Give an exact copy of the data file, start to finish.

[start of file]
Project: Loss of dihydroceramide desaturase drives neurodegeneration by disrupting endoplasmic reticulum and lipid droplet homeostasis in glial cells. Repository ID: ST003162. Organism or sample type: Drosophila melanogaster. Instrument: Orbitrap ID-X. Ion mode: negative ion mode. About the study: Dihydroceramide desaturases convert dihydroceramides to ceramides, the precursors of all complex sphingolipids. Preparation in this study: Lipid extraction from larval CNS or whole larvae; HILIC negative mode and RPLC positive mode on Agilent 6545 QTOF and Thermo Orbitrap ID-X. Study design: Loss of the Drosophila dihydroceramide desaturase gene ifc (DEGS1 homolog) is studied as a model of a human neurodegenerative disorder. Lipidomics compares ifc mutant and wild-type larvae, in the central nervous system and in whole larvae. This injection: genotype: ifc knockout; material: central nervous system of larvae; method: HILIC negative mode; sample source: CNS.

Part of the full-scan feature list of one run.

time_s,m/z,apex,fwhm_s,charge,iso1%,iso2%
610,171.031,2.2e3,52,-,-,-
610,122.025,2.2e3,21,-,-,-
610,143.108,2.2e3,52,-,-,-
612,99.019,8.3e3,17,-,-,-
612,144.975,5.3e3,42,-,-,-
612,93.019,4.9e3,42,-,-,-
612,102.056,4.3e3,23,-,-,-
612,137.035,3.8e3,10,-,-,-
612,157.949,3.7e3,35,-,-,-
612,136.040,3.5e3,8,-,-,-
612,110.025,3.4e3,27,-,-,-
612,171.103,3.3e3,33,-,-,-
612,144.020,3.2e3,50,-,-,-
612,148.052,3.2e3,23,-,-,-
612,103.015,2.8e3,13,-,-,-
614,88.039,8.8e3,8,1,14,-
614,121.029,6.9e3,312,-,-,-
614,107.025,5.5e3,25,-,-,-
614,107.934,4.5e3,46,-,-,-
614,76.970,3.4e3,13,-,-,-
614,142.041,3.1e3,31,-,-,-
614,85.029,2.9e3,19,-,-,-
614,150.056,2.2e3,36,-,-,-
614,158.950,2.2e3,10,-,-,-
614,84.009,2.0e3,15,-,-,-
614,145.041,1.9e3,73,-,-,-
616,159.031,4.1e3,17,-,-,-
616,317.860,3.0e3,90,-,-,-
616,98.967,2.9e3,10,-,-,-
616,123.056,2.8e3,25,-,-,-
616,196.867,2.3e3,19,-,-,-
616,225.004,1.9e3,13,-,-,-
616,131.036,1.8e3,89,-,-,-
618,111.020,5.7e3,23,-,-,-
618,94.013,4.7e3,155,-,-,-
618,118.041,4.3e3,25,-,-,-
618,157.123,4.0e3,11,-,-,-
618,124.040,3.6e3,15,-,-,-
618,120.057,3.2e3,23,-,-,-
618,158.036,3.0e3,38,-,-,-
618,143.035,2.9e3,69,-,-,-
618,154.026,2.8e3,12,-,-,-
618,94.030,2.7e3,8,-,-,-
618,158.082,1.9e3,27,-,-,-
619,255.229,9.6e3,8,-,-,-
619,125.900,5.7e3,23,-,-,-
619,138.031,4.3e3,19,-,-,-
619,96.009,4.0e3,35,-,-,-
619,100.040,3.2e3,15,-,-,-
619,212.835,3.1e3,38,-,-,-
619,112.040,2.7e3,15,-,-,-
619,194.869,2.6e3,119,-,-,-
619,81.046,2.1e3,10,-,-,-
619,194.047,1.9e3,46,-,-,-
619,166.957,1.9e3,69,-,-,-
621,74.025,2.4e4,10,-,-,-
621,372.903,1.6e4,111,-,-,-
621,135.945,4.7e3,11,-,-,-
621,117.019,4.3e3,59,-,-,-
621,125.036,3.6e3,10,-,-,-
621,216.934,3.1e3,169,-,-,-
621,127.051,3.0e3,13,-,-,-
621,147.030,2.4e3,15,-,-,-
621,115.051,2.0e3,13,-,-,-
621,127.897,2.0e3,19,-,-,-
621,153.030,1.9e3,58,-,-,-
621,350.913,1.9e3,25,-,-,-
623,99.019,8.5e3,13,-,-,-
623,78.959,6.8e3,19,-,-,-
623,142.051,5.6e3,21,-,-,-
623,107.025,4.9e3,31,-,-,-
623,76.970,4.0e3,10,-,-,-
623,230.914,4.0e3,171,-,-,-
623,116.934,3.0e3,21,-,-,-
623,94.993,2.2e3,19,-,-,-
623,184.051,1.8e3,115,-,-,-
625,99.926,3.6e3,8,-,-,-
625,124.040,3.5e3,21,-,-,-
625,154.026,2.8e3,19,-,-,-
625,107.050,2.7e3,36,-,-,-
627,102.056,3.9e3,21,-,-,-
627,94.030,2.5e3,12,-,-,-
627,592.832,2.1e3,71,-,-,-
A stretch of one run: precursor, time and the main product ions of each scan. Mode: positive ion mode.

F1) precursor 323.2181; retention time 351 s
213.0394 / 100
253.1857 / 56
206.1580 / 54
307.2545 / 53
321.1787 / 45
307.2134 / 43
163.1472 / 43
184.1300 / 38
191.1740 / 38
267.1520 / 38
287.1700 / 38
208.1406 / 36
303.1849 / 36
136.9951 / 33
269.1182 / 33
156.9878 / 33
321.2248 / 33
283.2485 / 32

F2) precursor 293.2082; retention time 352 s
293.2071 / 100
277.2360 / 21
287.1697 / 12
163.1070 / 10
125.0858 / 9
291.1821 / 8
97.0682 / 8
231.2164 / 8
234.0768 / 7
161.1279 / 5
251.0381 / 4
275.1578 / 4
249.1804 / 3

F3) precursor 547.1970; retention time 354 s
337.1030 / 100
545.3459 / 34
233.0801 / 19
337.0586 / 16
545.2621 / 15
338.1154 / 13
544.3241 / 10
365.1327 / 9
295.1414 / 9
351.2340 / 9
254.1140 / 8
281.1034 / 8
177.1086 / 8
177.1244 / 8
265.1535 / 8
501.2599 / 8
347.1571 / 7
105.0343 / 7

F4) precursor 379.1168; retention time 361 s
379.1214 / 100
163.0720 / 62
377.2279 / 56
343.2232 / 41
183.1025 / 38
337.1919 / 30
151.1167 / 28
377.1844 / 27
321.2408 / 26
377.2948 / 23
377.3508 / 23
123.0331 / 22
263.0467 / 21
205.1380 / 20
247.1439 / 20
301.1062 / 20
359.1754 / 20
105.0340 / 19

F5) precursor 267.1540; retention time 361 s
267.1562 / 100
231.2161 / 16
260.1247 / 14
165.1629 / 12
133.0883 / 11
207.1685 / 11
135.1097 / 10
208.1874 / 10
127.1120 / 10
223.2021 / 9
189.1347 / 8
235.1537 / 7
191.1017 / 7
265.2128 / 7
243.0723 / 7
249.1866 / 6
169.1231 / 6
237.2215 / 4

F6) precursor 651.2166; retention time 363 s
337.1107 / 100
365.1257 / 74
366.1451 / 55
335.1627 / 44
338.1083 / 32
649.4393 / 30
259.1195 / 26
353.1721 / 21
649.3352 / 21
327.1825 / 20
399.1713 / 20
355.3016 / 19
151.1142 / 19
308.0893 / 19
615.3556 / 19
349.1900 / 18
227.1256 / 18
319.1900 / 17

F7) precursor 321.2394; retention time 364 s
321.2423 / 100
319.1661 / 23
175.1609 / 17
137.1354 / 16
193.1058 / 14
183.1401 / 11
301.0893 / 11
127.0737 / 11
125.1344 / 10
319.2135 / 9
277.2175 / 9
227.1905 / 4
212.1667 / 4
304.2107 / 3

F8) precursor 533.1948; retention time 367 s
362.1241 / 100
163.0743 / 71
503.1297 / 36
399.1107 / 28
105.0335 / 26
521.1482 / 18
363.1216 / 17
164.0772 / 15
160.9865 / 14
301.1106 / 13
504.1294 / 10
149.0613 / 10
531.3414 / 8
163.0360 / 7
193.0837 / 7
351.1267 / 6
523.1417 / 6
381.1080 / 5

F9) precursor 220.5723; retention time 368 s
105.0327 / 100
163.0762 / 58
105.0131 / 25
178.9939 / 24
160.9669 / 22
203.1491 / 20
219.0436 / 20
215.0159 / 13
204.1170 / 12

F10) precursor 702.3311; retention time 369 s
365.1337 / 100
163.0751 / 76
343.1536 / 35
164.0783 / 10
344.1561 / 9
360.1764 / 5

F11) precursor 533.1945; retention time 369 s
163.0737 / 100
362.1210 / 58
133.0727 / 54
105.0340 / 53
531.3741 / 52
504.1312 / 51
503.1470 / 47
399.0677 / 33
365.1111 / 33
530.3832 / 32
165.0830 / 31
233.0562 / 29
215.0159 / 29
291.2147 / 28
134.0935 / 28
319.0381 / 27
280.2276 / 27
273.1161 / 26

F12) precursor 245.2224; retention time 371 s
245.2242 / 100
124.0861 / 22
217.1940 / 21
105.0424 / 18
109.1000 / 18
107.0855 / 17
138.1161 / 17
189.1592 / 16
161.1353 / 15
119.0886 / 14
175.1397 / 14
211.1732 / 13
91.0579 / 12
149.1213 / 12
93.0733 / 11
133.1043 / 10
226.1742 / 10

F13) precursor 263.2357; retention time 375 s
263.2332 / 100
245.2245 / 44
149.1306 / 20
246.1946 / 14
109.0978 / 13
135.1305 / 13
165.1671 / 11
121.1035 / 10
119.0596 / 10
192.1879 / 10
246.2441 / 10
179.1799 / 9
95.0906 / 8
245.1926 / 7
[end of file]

Project: Loss of dihydroceramide desaturase drives neurodegeneration by disrupting endoplasmic reticulum and lipid droplet homeostasis in glial cells. Repository ID: ST003162. Organism or sample type: Drosophila melanogaster. Instrument: Orbitrap ID-X. Ion mode: negative ion mode. About the study: Dihydroceramide desaturases convert dihydroceramides to ceramides, the precursors of all complex sphingolipids. Preparation in this study: Lipid extraction from larval CNS or whole larvae; HILIC negative mode and RPLC positive mode on Agilent 6545 QTOF and Thermo Orbitrap ID-X. Study design: Loss of the Drosophila dihydroceramide desaturase gene ifc (DEGS1 homolog) is studied as a model of a human neurodegenerative disorder. Lipidomics compares ifc mutant and wild-type larvae, in the central nervous system and in whole larvae. This injection: genotype: ifc knockout; material: central nervous system of larvae; method: HILIC negative mode; sample source: CNS.

Part of the full-scan feature list of one run.

time_s,m/z,apex,fwhm_s,charge,iso1%,iso2%
610,171.031,2.2e3,52,-,-,-
610,122.025,2.2e3,21,-,-,-
610,143.108,2.2e3,52,-,-,-
612,99.019,8.3e3,17,-,-,-
612,144.975,5.3e3,42,-,-,-
612,93.019,4.9e3,42,-,-,-
612,102.056,4.3e3,23,-,-,-
612,137.035,3.8e3,10,-,-,-
612,157.949,3.7e3,35,-,-,-
612,136.040,3.5e3,8,-,-,-
612,110.025,3.4e3,27,-,-,-
612,171.103,3.3e3,33,-,-,-
612,144.020,3.2e3,50,-,-,-
612,148.052,3.2e3,23,-,-,-
612,103.015,2.8e3,13,-,-,-
614,88.039,8.8e3,8,1,14,-
614,121.029,6.9e3,312,-,-,-
614,107.025,5.5e3,25,-,-,-
614,107.934,4.5e3,46,-,-,-
614,76.970,3.4e3,13,-,-,-
614,142.041,3.1e3,31,-,-,-
614,85.029,2.9e3,19,-,-,-
614,150.056,2.2e3,36,-,-,-
614,158.950,2.2e3,10,-,-,-
614,84.009,2.0e3,15,-,-,-
614,145.041,1.9e3,73,-,-,-
616,159.031,4.1e3,17,-,-,-
616,317.860,3.0e3,90,-,-,-
616,98.967,2.9e3,10,-,-,-
616,123.056,2.8e3,25,-,-,-
616,196.867,2.3e3,19,-,-,-
616,225.004,1.9e3,13,-,-,-
616,131.036,1.8e3,89,-,-,-
618,111.020,5.7e3,23,-,-,-
618,94.013,4.7e3,155,-,-,-
618,118.041,4.3e3,25,-,-,-
618,157.123,4.0e3,11,-,-,-
618,124.040,3.6e3,15,-,-,-
618,120.057,3.2e3,23,-,-,-
618,158.036,3.0e3,38,-,-,-
618,143.035,2.9e3,69,-,-,-
618,154.026,2.8e3,12,-,-,-
618,94.030,2.7e3,8,-,-,-
618,158.082,1.9e3,27,-,-,-
619,255.229,9.6e3,8,-,-,-
619,125.900,5.7e3,23,-,-,-
619,138.031,4.3e3,19,-,-,-
619,96.009,4.0e3,35,-,-,-
619,100.040,3.2e3,15,-,-,-
619,212.835,3.1e3,38,-,-,-
619,112.040,2.7e3,15,-,-,-
619,194.869,2.6e3,119,-,-,-
619,81.046,2.1e3,10,-,-,-
619,194.047,1.9e3,46,-,-,-
619,166.957,1.9e3,69,-,-,-
621,74.025,2.4e4,10,-,-,-
621,372.903,1.6e4,111,-,-,-
621,135.945,4.7e3,11,-,-,-
621,117.019,4.3e3,59,-,-,-
621,125.036,3.6e3,10,-,-,-
621,216.934,3.1e3,169,-,-,-
621,127.051,3.0e3,13,-,-,-
621,147.030,2.4e3,15,-,-,-
621,115.051,2.0e3,13,-,-,-
621,127.897,2.0e3,19,-,-,-
621,153.030,1.9e3,58,-,-,-
621,350.913,1.9e3,25,-,-,-
623,99.019,8.5e3,13,-,-,-
623,78.959,6.8e3,19,-,-,-
623,142.051,5.6e3,21,-,-,-
623,107.025,4.9e3,31,-,-,-
623,76.970,4.0e3,10,-,-,-
623,230.914,4.0e3,171,-,-,-
623,116.934,3.0e3,21,-,-,-
623,94.993,2.2e3,19,-,-,-
623,184.051,1.8e3,115,-,-,-
625,99.926,3.6e3,8,-,-,-
625,124.040,3.5e3,21,-,-,-
625,154.026,2.8e3,19,-,-,-
625,107.050,2.7e3,36,-,-,-
627,102.056,3.9e3,21,-,-,-
627,94.030,2.5e3,12,-,-,-
627,592.832,2.1e3,71,-,-,-
A stretch of one run: precursor, time and the main product ions of each scan. Mode: positive ion mode.

F1) precursor 323.2181; retention time 351 s
213.0394 / 100
253.1857 / 56
206.1580 / 54
307.2545 / 53
321.1787 / 45
307.2134 / 43
163.1472 / 43
184.1300 / 38
191.1740 / 38
267.1520 / 38
287.1700 / 38
208.1406 / 36
303.1849 / 36
136.9951 / 33
269.1182 / 33
156.9878 / 33
321.2248 / 33
283.2485 / 32

F2) precursor 293.2082; retention time 352 s
293.2071 / 100
277.2360 / 21
287.1697 / 12
163.1070 / 10
125.0858 / 9
291.1821 / 8
97.0682 / 8
231.2164 / 8
234.0768 / 7
161.1279 / 5
251.0381 / 4
275.1578 / 4
249.1804 / 3

F3) precursor 547.1970; retention time 354 s
337.1030 / 100
545.3459 / 34
233.0801 / 19
337.0586 / 16
545.2621 / 15
338.1154 / 13
544.3241 / 10
365.1327 / 9
295.1414 / 9
351.2340 / 9
254.1140 / 8
281.1034 / 8
177.1086 / 8
177.1244 / 8
265.1535 / 8
501.2599 / 8
347.1571 / 7
105.0343 / 7

F4) precursor 379.1168; retention time 361 s
379.1214 / 100
163.0720 / 62
377.2279 / 56
343.2232 / 41
183.1025 / 38
337.1919 / 30
151.1167 / 28
377.1844 / 27
321.2408 / 26
377.2948 / 23
377.3508 / 23
123.0331 / 22
263.0467 / 21
205.1380 / 20
247.1439 / 20
301.1062 / 20
359.1754 / 20
105.0340 / 19

F5) precursor 267.1540; retention time 361 s
267.1562 / 100
231.2161 / 16
260.1247 / 14
165.1629 / 12
133.0883 / 11
207.1685 / 11
135.1097 / 10
208.1874 / 10
127.1120 / 10
223.2021 / 9
189.1347 / 8
235.1537 / 7
191.1017 / 7
265.2128 / 7
243.0723 / 7
249.1866 / 6
169.1231 / 6
237.2215 / 4

F6) precursor 651.2166; retention time 363 s
337.1107 / 100
365.1257 / 74
366.1451 / 55
335.1627 / 44
338.1083 / 32
649.4393 / 30
259.1195 / 26
353.1721 / 21
649.3352 / 21
327.1825 / 20
399.1713 / 20
355.3016 / 19
151.1142 / 19
308.0893 / 19
615.3556 / 19
349.1900 / 18
227.1256 / 18
319.1900 / 17

F7) precursor 321.2394; retention time 364 s
321.2423 / 100
319.1661 / 23
175.1609 / 17
137.1354 / 16
193.1058 / 14
183.1401 / 11
301.0893 / 11
127.0737 / 11
125.1344 / 10
319.2135 / 9
277.2175 / 9
227.1905 / 4
212.1667 / 4
304.2107 / 3

F8) precursor 533.1948; retention time 367 s
362.1241 / 100
163.0743 / 71
503.1297 / 36
399.1107 / 28
105.0335 / 26
521.1482 / 18
363.1216 / 17
164.0772 / 15
160.9865 / 14
301.1106 / 13
504.1294 / 10
149.0613 / 10
531.3414 / 8
163.0360 / 7
193.0837 / 7
351.1267 / 6
523.1417 / 6
381.1080 / 5

F9) precursor 220.5723; retention time 368 s
105.0327 / 100
163.0762 / 58
105.0131 / 25
178.9939 / 24
160.9669 / 22
203.1491 / 20
219.0436 / 20
215.0159 / 13
204.1170 / 12

F10) precursor 702.3311; retention time 369 s
365.1337 / 100
163.0751 / 76
343.1536 / 35
164.0783 / 10
344.1561 / 9
360.1764 / 5

F11) precursor 533.1945; retention time 369 s
163.0737 / 100
362.1210 / 58
133.0727 / 54
105.0340 / 53
531.3741 / 52
504.1312 / 51
503.1470 / 47
399.0677 / 33
365.1111 / 33
530.3832 / 32
165.0830 / 31
233.0562 / 29
215.0159 / 29
291.2147 / 28
134.0935 / 28
319.0381 / 27
280.2276 / 27
273.1161 / 26

F12) precursor 245.2224; retention time 371 s
245.2242 / 100
124.0861 / 22
217.1940 / 21
105.0424 / 18
109.1000 / 18
107.0855 / 17
138.1161 / 17
189.1592 / 16
161.1353 / 15
119.0886 / 14
175.1397 / 14
211.1732 / 13
91.0579 / 12
149.1213 / 12
93.0733 / 11
133.1043 / 10
226.1742 / 10

F13) precursor 263.2357; retention time 375 s
263.2332 / 100
245.2245 / 44
149.1306 / 20
246.1946 / 14
109.0978 / 13
135.1305 / 13
165.1671 / 11
121.1035 / 10
119.0596 / 10
192.1879 / 10
246.2441 / 10
179.1799 / 9
95.0906 / 8
245.1926 / 7